The University of Toronto has announced what it says is a breakthrough development in video camera design. Based on an entirely new distance-mapping principle, the omni-focus lensing system delivers automatic real-time focus of both near and far field images, simultaneously, in high resolution.
“The intensity of a point source decays with the inverse square of the distance of propagation. This variation with distance has proven to be large enough to provide depth mapping with high resolution. What’s more, by using two point sources at different locations, the distance of the object can be determined without the influence of its surface texture,” explained Professor Keigo Iizuka, the inventor of the camera.
This principle led Iizuka to invent a novel distance-mapping camera, the Divergence-ratio Axi-vision Camera, abbreviated “Divcam,” which is a key component of the new Omni-focus Video Camera.
The Omni-focus Video Camera contains an array of color video cameras, each focused at a different distance, and an integrated Divcam. The Divcam maps distance information for every pixel in the scene in real time. A software-based pixel correspondence utility, using prior intellectual property invented by co-investigator Dr. David Wilkes, then uses the distance information to select individual pixels from the ensemble of outputs of the color video cameras, and generates the final “omni-focused” single-video image.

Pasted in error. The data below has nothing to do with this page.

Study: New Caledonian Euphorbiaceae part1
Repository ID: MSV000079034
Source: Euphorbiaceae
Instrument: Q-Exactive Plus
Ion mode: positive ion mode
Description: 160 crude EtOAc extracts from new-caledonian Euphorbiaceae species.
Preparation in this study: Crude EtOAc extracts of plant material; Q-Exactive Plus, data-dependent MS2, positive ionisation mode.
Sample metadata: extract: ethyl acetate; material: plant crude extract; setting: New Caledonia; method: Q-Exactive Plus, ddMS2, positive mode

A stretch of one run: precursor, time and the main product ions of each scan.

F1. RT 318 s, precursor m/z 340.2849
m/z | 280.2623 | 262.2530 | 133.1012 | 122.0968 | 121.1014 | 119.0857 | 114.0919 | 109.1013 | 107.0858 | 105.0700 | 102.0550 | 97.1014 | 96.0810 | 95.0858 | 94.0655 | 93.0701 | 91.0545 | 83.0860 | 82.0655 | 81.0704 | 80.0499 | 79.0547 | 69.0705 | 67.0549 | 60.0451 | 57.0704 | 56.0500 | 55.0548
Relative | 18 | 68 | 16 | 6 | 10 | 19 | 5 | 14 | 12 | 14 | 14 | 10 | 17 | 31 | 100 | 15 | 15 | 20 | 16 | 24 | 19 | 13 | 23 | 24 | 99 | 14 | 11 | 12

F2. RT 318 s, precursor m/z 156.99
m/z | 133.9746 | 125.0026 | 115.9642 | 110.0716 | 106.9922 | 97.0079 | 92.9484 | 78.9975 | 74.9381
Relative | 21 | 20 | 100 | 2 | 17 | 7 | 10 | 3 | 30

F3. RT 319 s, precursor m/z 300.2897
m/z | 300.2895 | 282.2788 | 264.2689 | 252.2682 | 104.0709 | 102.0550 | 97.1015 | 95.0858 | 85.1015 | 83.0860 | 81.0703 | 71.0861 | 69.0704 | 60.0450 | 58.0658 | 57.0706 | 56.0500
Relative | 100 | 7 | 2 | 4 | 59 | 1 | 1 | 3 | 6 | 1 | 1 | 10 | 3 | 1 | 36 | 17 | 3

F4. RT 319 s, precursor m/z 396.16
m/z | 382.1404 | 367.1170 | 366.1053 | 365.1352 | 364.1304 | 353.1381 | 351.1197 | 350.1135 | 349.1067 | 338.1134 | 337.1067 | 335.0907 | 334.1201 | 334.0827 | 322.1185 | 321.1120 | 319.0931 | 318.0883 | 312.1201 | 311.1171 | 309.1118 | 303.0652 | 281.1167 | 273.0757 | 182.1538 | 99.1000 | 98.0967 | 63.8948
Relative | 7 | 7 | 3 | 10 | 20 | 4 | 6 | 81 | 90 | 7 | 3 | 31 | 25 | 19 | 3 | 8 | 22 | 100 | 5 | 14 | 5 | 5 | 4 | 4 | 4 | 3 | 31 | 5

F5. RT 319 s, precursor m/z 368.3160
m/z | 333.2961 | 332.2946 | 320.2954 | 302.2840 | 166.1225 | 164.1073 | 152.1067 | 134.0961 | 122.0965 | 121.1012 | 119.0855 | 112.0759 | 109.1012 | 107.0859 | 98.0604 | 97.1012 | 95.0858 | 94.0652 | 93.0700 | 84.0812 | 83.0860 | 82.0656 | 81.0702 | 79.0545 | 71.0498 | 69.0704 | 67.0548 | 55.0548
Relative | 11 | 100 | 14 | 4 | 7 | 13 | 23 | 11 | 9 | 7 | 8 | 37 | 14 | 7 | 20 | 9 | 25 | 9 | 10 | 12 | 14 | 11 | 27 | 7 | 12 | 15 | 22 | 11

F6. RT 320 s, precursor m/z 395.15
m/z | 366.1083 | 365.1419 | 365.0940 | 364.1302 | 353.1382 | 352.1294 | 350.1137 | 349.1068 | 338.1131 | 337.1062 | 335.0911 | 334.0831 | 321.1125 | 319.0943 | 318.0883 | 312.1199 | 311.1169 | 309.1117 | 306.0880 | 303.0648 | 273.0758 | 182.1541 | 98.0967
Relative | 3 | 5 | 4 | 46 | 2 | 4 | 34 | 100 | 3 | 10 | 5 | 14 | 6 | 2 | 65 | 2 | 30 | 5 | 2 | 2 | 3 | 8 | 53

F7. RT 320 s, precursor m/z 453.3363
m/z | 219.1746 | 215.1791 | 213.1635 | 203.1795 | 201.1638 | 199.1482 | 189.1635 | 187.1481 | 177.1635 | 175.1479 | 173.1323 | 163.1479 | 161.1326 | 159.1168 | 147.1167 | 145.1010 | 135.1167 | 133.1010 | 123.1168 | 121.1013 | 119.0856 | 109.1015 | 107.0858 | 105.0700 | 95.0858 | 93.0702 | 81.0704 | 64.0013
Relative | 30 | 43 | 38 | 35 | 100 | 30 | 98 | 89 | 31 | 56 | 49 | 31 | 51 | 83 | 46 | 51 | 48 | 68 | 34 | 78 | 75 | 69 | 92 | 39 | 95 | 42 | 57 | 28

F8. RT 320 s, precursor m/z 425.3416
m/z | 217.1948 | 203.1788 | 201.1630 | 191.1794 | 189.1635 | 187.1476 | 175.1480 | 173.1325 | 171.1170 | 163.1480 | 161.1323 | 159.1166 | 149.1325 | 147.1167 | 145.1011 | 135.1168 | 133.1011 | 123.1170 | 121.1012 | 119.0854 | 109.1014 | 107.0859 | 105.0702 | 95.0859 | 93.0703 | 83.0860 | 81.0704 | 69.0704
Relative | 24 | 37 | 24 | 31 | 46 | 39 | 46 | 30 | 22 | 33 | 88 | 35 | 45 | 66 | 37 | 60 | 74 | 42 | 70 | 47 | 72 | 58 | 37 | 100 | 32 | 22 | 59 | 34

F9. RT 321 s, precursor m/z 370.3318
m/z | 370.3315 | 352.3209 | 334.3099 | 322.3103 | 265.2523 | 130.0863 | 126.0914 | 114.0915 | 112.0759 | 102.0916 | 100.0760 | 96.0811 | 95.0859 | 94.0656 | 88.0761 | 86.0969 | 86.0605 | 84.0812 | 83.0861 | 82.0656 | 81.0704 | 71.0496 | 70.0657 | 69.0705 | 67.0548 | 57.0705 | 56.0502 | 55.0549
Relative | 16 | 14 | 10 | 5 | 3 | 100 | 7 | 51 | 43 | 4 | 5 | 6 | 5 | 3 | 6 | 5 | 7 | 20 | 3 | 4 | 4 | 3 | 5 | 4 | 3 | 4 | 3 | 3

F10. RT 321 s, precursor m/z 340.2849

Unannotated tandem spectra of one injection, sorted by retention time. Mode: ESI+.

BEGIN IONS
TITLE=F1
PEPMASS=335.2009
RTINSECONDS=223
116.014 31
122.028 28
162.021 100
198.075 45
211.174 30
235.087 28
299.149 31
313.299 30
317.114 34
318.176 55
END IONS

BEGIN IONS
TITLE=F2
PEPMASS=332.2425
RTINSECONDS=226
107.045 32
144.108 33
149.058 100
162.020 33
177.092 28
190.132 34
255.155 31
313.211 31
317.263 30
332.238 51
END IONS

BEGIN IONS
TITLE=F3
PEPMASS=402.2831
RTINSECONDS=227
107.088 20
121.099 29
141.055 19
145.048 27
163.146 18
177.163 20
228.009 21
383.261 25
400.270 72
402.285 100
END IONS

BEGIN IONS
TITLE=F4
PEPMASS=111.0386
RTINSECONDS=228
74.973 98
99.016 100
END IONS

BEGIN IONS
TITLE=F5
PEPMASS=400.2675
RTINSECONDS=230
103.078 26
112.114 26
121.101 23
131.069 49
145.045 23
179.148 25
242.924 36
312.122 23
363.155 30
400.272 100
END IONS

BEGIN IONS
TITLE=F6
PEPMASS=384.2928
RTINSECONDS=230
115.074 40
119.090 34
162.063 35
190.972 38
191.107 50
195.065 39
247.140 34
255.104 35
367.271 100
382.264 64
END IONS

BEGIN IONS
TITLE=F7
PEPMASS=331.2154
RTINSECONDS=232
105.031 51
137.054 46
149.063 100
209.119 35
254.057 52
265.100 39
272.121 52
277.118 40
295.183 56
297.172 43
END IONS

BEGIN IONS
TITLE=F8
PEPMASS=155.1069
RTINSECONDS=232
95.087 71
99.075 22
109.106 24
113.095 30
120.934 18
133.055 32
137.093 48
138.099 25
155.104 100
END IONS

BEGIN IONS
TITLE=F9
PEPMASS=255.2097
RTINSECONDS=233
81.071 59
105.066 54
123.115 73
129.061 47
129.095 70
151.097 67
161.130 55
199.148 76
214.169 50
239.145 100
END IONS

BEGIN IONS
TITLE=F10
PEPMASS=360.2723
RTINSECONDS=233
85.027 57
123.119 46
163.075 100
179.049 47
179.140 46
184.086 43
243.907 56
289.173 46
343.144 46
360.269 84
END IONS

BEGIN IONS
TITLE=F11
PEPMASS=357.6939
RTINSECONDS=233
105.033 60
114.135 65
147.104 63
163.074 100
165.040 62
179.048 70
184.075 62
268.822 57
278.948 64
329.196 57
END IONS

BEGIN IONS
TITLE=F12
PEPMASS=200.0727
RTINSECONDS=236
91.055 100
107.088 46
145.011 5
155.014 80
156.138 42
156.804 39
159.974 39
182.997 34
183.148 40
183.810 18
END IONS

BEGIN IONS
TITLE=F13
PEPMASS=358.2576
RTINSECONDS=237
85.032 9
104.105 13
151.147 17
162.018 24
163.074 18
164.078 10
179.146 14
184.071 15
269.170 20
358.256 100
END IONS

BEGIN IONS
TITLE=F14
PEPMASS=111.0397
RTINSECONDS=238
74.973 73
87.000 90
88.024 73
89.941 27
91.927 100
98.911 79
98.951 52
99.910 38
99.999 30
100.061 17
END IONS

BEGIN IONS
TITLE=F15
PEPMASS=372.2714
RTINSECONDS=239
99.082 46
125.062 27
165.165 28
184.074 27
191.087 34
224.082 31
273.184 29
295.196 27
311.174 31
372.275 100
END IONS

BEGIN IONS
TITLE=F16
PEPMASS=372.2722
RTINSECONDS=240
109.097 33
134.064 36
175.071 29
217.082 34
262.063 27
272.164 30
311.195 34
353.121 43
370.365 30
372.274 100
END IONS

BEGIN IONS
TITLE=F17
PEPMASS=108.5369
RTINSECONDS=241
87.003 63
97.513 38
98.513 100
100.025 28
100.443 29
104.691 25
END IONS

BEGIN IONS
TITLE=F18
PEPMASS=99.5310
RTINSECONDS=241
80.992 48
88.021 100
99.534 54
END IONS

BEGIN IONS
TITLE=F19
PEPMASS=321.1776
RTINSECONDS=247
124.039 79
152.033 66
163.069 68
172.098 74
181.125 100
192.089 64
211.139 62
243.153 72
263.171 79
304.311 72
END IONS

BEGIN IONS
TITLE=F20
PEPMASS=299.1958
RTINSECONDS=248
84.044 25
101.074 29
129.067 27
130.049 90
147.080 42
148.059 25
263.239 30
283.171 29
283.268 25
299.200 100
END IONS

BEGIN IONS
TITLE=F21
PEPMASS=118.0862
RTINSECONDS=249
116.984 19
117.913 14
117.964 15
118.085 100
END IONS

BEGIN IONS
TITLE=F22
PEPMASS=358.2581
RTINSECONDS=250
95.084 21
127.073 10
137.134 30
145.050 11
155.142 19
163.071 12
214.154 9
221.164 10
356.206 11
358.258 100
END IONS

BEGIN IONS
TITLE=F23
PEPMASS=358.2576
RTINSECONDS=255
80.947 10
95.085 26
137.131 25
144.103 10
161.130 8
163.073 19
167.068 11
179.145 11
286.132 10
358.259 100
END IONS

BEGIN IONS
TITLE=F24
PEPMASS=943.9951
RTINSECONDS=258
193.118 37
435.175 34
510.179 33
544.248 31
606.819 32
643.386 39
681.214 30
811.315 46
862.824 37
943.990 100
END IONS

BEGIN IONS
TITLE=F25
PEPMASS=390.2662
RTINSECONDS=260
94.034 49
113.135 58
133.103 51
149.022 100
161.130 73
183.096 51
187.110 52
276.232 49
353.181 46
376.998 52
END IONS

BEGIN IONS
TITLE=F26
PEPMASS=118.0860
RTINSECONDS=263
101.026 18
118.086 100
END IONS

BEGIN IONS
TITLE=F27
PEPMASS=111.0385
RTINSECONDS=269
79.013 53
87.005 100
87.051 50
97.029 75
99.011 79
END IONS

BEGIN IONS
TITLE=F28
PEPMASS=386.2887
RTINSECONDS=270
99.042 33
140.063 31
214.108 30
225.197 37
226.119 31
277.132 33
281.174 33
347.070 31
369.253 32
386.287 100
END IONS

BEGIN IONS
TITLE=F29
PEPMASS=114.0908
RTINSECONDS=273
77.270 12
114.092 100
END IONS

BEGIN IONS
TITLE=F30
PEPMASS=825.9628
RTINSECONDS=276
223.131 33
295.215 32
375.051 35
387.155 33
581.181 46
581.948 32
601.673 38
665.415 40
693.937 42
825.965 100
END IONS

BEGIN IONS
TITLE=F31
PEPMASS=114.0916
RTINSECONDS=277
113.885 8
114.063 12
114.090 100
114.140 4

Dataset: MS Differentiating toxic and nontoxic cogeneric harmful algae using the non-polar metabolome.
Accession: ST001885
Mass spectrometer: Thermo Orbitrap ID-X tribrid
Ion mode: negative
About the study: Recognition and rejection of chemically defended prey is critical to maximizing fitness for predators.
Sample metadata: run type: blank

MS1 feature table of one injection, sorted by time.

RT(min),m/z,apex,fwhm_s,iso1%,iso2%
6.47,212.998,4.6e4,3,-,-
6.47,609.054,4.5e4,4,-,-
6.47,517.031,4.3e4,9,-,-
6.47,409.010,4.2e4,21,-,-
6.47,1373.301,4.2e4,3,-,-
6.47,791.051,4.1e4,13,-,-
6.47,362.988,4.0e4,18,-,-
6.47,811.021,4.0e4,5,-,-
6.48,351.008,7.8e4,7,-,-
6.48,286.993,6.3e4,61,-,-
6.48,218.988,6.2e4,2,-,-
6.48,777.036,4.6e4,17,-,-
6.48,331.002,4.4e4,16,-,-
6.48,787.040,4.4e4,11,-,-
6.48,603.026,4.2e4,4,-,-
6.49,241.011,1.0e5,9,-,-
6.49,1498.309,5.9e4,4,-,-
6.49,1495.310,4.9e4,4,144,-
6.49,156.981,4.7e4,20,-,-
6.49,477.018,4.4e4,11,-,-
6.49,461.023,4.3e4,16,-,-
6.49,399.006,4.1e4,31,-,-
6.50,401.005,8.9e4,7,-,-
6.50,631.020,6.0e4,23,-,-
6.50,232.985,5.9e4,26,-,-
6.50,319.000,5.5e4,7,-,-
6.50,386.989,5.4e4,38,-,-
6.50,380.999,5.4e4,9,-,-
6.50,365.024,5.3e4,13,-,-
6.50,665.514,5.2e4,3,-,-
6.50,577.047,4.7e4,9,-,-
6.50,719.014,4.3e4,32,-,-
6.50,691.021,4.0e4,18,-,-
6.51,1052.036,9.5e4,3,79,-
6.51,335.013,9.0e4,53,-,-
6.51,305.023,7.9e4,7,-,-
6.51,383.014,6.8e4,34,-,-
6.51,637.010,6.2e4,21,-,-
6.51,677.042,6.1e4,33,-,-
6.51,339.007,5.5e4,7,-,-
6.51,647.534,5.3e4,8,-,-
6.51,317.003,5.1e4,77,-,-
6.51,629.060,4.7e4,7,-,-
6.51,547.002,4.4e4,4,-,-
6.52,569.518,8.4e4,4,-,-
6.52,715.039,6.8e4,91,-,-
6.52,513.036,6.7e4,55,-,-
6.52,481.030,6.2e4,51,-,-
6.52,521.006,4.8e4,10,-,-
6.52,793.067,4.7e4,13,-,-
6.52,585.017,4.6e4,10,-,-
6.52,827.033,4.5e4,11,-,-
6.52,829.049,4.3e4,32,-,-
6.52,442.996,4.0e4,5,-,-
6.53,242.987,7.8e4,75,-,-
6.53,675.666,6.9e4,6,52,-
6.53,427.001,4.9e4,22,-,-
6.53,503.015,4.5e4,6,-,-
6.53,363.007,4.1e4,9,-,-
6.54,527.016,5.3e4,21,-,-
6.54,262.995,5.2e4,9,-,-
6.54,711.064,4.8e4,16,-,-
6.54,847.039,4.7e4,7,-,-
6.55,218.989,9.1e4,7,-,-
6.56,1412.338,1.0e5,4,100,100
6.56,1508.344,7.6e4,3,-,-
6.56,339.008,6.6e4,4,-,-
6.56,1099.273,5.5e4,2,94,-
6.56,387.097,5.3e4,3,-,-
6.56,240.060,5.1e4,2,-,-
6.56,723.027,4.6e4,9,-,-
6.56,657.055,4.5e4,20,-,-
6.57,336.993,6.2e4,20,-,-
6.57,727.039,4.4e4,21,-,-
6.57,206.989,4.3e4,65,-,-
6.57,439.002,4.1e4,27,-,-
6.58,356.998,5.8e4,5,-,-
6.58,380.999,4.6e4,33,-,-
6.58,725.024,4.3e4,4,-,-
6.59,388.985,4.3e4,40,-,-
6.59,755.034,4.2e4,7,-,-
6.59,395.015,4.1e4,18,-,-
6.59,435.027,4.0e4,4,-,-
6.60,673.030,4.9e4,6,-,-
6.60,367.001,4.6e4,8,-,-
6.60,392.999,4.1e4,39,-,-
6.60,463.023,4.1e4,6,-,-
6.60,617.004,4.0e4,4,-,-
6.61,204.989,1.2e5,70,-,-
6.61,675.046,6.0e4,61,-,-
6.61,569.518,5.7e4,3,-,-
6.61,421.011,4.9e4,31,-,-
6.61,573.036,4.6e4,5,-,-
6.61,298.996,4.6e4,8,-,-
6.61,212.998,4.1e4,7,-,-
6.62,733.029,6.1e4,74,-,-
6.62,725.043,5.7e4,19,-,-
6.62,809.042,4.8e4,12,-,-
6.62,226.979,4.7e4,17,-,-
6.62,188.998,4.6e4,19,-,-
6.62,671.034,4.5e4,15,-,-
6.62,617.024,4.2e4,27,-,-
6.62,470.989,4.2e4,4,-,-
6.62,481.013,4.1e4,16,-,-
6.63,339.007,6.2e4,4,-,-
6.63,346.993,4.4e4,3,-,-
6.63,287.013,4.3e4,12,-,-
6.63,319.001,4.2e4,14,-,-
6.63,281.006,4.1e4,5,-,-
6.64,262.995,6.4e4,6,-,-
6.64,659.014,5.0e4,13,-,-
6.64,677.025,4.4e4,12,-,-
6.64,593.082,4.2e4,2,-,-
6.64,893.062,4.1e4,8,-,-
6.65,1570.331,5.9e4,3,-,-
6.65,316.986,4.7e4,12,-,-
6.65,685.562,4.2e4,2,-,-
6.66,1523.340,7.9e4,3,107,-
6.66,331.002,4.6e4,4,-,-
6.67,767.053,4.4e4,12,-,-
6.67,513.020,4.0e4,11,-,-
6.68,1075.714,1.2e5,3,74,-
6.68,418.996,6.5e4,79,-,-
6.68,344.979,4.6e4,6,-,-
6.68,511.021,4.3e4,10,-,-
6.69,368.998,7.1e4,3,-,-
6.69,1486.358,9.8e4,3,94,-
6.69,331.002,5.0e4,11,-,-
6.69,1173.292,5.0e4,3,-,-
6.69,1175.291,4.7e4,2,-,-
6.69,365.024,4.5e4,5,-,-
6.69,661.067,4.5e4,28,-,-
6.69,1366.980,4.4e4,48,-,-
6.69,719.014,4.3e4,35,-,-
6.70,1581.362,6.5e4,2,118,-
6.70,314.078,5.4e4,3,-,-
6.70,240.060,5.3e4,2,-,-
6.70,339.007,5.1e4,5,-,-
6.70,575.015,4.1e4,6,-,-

The system is still in the research phase but the researchers say it will have application in all types of video cameras. “I’d like to apply the principle of the Omni-focus Video Camera to the design of a laparoscope. It would help doctors at the operating table, if they can see the entire view without touching optics of the laparoscope, especially if dealing with a large lesion,” said Iizuka.